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INEC harps on creation of Electoral Offences Commission

By Muyiwa Adeyemi (Politics Editor)
05 December 2022   |   4:02 am
Chairman of the Independent National Electoral Commission (INEC), Prof Mahmood Yakubu, has called on the National Assembly to pass a bill creating National Electoral Offences Commission.


Chairman of the Independent National Electoral Commission (INEC), Prof Mahmood Yakubu, has called on the National Assembly to pass a bill creating National Electoral Offences Commission.

The establishment of the Commission, he said, will help in the prosecution of electoral offenders.

The INEC boss who made the call at the weekend during a strategic interactive meeting with line editors in Lagos, said while the electoral body will want the electoral offenders arrested by the police and prosecuted to serve as deterrent to others, the electoral body lacks the capacity to investigate and prosecute offenders.

He said since it is not within the purview of the INEC to arrest electoral offenders, it becomes difficult to investigate and prosecute them, noting that until the two chambers of the National Assembly pass the National Electoral Offences Commission Bill, there is nothing the INEC could do if certain issues were not resolved.

He said: “We have our constitutional responsibilities and we are not incapable of investigating and prosecuting offenders arrested by the police but the proposed Electoral Offenders Commission will effectively do that and I am aware that National Assembly is working on it.”

Prof Yakubu also emphasised the need to build a positive electoral culture in the country, saying that INEC “is not happy that most electoral offenders are let off the hook because it lacks the legislative backing to prosecute electoral offenders. According to him, until a Bill for an Act to establish the National Electoral Offences Commission becomes operational, INEC will not be able to expeditiously deal with electoral offenders.

He further disclosed that the Commission is putting everything in place to conduct the 2023 elections in 176, 846 polling units across the federation and expressed optimism that security in the country would have been improved to allow election to hold in all the 774 local councils in the country.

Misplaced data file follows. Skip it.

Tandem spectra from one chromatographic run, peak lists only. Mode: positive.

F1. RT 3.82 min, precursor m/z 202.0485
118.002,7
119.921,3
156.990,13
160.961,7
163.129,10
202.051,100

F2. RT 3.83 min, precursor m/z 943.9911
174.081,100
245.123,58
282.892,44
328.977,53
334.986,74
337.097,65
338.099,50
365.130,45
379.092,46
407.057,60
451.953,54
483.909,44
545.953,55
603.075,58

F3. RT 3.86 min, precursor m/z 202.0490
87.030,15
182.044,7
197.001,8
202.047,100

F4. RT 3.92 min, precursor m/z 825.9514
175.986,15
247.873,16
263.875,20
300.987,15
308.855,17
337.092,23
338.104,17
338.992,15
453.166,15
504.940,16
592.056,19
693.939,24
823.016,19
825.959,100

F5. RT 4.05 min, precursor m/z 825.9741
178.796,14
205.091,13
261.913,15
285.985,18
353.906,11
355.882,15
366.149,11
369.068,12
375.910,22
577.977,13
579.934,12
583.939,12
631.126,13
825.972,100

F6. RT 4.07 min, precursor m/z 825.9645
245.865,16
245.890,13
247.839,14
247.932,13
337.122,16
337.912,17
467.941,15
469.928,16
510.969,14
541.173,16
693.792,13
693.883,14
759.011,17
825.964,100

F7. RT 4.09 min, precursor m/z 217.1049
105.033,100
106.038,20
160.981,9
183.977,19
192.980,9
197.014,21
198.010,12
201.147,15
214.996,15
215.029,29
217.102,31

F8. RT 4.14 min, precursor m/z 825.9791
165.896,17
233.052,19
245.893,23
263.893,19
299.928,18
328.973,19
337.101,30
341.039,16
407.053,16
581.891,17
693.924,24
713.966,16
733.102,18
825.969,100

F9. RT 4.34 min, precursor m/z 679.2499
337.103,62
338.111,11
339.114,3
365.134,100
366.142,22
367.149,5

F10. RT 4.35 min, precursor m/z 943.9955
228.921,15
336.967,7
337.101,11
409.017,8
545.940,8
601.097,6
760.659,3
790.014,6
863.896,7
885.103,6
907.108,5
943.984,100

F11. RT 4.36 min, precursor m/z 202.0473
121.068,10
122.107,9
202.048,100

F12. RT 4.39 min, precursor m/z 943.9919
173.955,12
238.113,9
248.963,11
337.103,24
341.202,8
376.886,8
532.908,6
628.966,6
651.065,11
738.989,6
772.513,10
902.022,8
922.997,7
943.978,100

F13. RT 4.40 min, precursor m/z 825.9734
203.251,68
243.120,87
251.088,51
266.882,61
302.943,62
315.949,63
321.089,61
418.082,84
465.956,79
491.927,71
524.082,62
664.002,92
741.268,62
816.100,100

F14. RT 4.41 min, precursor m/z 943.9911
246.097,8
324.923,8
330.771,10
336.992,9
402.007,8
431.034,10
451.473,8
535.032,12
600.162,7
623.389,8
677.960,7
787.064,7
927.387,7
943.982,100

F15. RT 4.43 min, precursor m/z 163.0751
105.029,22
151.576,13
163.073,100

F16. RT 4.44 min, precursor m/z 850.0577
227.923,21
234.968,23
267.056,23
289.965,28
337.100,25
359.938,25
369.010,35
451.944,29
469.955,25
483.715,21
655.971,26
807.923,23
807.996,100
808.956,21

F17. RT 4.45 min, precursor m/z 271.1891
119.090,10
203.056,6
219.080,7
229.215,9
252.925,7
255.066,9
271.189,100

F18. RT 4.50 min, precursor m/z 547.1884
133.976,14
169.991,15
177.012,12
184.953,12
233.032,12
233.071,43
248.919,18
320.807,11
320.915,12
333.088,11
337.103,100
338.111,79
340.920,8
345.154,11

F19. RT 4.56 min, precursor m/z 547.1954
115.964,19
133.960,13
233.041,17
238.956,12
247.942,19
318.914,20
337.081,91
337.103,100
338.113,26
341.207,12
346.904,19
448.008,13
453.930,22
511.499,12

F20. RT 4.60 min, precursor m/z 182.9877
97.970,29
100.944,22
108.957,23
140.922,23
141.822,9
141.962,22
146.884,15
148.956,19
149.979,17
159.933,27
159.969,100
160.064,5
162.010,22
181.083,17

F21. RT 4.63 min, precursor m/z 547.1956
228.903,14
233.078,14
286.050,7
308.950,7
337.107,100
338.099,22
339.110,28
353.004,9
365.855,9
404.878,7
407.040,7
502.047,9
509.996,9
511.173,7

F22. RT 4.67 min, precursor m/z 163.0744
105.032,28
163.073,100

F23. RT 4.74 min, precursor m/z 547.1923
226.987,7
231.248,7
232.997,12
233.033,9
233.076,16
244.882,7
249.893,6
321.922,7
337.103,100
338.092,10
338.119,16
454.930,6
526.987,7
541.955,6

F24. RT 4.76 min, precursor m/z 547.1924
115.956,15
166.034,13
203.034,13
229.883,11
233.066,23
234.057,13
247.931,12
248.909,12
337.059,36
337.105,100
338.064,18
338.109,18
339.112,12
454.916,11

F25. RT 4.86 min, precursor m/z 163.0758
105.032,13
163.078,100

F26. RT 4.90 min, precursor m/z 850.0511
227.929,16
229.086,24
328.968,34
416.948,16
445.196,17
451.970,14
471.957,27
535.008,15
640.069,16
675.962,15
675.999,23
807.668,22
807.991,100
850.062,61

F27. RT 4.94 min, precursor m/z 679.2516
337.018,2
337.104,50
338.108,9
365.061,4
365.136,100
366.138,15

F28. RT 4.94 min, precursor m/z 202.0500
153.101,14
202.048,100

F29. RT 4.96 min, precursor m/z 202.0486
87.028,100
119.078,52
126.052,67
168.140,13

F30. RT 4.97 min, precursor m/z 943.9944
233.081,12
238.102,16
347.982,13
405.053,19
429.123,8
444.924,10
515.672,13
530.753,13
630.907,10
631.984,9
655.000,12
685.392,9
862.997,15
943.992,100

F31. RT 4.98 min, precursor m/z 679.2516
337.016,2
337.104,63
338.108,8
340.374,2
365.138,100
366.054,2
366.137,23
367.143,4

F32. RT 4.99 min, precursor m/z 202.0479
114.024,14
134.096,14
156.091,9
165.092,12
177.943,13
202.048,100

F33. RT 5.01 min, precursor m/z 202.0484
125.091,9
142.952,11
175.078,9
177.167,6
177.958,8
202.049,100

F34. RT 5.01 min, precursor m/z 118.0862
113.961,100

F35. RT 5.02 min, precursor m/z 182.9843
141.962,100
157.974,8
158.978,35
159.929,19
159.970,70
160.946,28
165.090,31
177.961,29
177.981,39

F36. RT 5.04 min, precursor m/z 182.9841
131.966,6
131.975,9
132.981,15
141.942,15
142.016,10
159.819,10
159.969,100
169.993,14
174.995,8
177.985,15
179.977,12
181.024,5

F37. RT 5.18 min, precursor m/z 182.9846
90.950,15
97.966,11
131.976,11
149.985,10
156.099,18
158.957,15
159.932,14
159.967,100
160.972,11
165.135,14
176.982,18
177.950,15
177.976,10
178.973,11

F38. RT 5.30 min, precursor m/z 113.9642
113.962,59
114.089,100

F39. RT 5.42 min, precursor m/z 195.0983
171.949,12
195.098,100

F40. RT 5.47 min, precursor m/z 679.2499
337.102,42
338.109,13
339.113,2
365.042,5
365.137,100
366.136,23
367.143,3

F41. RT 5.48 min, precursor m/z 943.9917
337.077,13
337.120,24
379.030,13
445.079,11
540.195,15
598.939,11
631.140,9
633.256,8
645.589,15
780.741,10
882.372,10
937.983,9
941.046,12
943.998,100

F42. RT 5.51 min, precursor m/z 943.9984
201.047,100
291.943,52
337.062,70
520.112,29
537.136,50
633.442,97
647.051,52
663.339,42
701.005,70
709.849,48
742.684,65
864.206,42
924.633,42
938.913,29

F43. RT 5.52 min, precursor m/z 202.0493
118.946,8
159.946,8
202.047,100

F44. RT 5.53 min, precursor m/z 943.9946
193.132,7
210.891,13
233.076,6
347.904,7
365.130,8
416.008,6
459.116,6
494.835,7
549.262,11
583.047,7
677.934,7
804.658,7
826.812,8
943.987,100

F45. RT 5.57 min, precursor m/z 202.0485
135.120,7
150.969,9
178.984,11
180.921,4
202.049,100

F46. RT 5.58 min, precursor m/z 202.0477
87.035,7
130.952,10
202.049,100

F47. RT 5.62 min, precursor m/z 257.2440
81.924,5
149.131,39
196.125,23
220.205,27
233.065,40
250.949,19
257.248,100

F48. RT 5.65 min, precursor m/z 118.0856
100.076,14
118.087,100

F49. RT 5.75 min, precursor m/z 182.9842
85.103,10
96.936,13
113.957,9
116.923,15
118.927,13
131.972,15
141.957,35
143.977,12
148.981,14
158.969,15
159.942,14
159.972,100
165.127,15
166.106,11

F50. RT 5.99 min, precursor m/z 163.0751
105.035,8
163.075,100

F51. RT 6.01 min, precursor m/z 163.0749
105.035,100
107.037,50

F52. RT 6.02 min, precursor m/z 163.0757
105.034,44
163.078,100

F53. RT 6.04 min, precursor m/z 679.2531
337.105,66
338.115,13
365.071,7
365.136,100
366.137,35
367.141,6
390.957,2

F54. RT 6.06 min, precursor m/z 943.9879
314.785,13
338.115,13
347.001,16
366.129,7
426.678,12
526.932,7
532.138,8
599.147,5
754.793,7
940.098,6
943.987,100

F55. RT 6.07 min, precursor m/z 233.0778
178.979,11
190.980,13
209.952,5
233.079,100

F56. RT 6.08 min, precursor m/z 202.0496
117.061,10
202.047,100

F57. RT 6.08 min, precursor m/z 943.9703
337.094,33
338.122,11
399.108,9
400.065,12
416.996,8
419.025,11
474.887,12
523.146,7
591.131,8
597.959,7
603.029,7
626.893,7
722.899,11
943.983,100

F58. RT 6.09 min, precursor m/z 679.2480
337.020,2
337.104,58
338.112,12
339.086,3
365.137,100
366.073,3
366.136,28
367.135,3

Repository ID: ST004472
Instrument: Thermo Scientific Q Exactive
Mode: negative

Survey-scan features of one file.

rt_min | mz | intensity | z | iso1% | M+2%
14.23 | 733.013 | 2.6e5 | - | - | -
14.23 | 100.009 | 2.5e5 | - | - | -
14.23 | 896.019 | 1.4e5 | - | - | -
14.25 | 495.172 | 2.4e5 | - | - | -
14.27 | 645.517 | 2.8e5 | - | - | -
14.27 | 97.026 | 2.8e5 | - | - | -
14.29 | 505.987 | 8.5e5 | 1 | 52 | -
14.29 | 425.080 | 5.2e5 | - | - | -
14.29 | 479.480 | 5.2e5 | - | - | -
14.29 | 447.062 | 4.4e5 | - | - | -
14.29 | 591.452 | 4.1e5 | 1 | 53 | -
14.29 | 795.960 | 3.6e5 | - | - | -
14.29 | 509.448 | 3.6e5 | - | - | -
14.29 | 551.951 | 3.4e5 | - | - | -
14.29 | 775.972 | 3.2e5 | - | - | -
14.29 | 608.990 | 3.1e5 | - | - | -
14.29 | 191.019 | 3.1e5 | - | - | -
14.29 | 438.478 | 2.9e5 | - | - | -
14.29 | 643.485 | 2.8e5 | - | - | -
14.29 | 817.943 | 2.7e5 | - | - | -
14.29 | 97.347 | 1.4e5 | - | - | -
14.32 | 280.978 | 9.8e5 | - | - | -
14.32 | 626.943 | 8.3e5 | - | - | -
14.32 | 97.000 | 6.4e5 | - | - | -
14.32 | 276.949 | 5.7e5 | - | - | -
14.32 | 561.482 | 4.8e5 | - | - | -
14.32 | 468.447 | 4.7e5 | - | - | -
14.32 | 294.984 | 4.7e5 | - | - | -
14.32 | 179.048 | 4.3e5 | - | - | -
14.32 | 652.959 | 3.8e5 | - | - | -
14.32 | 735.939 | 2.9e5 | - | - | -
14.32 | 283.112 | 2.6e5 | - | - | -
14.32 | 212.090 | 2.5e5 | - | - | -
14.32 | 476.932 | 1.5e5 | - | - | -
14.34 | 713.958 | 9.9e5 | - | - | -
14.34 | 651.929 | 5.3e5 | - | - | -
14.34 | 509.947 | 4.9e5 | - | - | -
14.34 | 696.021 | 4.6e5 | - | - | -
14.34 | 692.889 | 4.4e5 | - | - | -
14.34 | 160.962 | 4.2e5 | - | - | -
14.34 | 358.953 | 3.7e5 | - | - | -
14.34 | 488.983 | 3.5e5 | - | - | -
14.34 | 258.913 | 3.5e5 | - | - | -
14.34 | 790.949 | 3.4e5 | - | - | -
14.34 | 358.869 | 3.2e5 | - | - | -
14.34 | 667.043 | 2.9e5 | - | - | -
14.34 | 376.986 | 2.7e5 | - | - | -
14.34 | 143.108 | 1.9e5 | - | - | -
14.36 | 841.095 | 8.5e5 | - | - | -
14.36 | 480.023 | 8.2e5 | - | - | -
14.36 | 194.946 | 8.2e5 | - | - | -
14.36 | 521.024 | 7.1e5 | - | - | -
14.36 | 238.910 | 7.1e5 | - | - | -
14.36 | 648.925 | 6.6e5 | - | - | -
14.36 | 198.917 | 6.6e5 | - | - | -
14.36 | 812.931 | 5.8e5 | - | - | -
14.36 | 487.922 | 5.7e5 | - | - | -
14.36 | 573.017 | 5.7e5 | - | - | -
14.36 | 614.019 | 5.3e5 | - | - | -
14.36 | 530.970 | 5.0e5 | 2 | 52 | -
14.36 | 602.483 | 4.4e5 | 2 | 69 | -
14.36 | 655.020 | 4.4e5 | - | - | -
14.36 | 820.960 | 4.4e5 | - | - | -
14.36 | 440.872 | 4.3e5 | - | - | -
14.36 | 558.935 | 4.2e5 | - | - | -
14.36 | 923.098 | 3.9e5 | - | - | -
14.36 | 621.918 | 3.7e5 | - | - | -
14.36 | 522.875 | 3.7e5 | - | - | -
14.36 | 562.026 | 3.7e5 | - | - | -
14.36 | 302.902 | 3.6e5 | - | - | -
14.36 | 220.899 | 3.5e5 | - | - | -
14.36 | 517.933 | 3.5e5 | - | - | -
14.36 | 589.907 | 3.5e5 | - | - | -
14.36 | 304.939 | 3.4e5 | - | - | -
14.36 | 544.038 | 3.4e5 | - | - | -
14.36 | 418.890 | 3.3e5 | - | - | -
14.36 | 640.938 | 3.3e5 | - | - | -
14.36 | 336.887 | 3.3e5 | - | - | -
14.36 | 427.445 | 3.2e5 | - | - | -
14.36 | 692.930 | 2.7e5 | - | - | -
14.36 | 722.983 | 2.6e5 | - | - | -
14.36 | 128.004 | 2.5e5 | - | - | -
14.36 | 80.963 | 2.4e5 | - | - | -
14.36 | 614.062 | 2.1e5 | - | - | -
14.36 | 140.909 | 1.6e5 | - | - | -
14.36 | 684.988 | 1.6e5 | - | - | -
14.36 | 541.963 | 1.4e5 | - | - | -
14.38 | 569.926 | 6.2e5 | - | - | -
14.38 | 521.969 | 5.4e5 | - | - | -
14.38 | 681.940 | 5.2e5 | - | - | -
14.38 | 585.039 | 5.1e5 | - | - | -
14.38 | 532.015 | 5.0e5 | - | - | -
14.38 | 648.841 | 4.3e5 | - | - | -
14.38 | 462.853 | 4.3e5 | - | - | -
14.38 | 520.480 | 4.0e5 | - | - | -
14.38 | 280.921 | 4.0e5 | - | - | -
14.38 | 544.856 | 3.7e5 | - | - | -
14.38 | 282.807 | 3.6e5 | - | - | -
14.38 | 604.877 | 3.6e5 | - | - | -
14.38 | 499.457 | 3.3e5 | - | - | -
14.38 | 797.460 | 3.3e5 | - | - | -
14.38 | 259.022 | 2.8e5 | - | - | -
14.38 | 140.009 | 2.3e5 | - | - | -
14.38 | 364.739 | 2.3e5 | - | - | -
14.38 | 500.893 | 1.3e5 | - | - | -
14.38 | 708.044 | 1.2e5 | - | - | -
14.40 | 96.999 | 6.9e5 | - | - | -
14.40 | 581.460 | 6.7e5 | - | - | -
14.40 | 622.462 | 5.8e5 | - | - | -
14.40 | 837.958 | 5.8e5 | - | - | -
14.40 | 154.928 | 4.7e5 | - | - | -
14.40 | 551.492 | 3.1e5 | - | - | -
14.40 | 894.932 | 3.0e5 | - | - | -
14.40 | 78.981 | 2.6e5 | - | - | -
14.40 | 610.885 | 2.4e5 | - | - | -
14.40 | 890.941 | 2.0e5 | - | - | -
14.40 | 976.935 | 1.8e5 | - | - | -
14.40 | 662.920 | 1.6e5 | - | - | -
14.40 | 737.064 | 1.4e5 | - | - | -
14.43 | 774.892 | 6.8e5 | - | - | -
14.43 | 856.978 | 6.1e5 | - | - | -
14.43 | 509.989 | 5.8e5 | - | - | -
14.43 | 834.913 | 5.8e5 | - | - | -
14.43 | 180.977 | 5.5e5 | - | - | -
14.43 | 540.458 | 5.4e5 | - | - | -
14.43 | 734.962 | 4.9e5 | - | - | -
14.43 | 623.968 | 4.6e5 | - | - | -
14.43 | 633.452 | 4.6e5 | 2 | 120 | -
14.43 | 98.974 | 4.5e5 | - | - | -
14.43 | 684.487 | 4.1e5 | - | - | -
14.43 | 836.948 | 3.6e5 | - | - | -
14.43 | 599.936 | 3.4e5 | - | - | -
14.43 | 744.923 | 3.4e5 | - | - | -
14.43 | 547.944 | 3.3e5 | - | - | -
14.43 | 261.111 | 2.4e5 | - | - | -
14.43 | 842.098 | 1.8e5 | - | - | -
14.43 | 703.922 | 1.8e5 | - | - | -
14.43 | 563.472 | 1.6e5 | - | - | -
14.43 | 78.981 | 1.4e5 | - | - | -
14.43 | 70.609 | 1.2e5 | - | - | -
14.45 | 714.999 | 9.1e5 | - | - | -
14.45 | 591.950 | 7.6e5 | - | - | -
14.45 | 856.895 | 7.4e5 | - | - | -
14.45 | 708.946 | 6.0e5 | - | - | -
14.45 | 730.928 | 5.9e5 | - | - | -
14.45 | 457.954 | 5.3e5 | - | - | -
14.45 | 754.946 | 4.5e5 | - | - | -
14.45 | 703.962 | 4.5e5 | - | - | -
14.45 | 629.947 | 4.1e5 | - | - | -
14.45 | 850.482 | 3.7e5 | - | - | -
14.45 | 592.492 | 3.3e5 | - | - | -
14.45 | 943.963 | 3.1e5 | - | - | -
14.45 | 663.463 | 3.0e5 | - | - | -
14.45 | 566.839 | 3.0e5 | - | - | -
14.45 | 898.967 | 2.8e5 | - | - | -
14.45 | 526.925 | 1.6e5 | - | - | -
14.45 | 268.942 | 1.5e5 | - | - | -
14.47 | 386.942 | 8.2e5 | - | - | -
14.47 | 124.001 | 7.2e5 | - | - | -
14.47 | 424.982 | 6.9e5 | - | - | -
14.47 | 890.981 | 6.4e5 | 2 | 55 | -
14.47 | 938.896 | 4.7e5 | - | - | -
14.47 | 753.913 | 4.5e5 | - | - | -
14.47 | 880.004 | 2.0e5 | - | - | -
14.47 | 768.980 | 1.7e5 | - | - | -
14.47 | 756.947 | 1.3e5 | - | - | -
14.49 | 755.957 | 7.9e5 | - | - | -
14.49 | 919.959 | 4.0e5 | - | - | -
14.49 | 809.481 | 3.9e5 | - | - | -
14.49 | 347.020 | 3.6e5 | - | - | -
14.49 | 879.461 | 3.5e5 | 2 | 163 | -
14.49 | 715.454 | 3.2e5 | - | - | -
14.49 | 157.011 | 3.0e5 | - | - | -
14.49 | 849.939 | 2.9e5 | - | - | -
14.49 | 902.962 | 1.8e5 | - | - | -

He said: “I believe security agencies are up to the task of providing security across the federation. We have done it before. We did it in Anambra. Edo is even more difficult because of insecurity. Like we did in Anambra and Edo, we are equally determined to do it now. We are working with security agencies under the auspices of the Inter-agency Consultative Committee on Election Security (ICCES) to ensure elections are conducted across the federation in 2023.”

Prof. Yakubu also disclosed that the stakeholders have agreed with the electoral body to keep some election materials with the Central Bank of Nigeria (CBN) but the Bimodal Voter Accreditation System (BVAS) will be in the custody of INEC.

INEC had in June stopped using CBN facilities to store sensitive materials following the alleged interest by the apex bank Governor, Dr Godwin Emefiele to contest for the presidential primary of the ruling All Progressives Congress (APC).

Yakubu said it was easy for INEC not to use CBN facilities for Ekiti and Osun elections because of the size of the materials, but the 2023 elections is a different ball game.

“Ekiti was under one million registered voters. Osun was two million; we could manage them. But when it comes to the general election, we don’t have the space for the storage of these materials. So what we did, typical of the way we have consistently operated as a commission, was to invite the stakeholders, ” he explained.

Yakubu said the commission presented four options to the stakeholders, which included political parties, civil society organisations and the media.

He said: “The first one is should INEC build stores in all our state offices to warehouse those materials? We do not have the money. Secondly, between now and the election, can we build all the stores? So, the first option was not an option.

“The second option is to rent warehouses to store these materials. In some places you will see we cannot have the warehouses. And in some places, the ownership of the warehouses will be an issue, because you cannot rent a warehouse from a politician and store sensitive election materials there.

“The third option was to use commercial banks at different locations to store the election materials and the issue of ownership and size of most banks became issue,” adding some of the commercial banks are owned by politicians. Secondly, if you go round, you will see that the sizes of the banks have been shrinking, because increasingly most of the transactions are taking place either online or through ATMs. Hardly do you find many people in the banking hall conducting transactions these days. So, how do you now use commercial banks?” He asked.

The INEC boss said they also considered hybrid option, between INEC and CBN, adding that there are now two categories of sensitive materials: the printed ones comprising the ballot papers and result sheets, and the BVAS.

Yakubu said: “The BVAS will be in the custody of INEC and no one else. It will not go anywhere. So, we are directly responsible for the BVAS, not anyone else.

“For reasons of storage and security, we are still left with the option of using the CBN, and we put it to the stakeholders, and they agreed that we should maintain our relationship with the CBN.”

He explained that while the INEC prints the ballot papers and result sheets, the CBN would store them.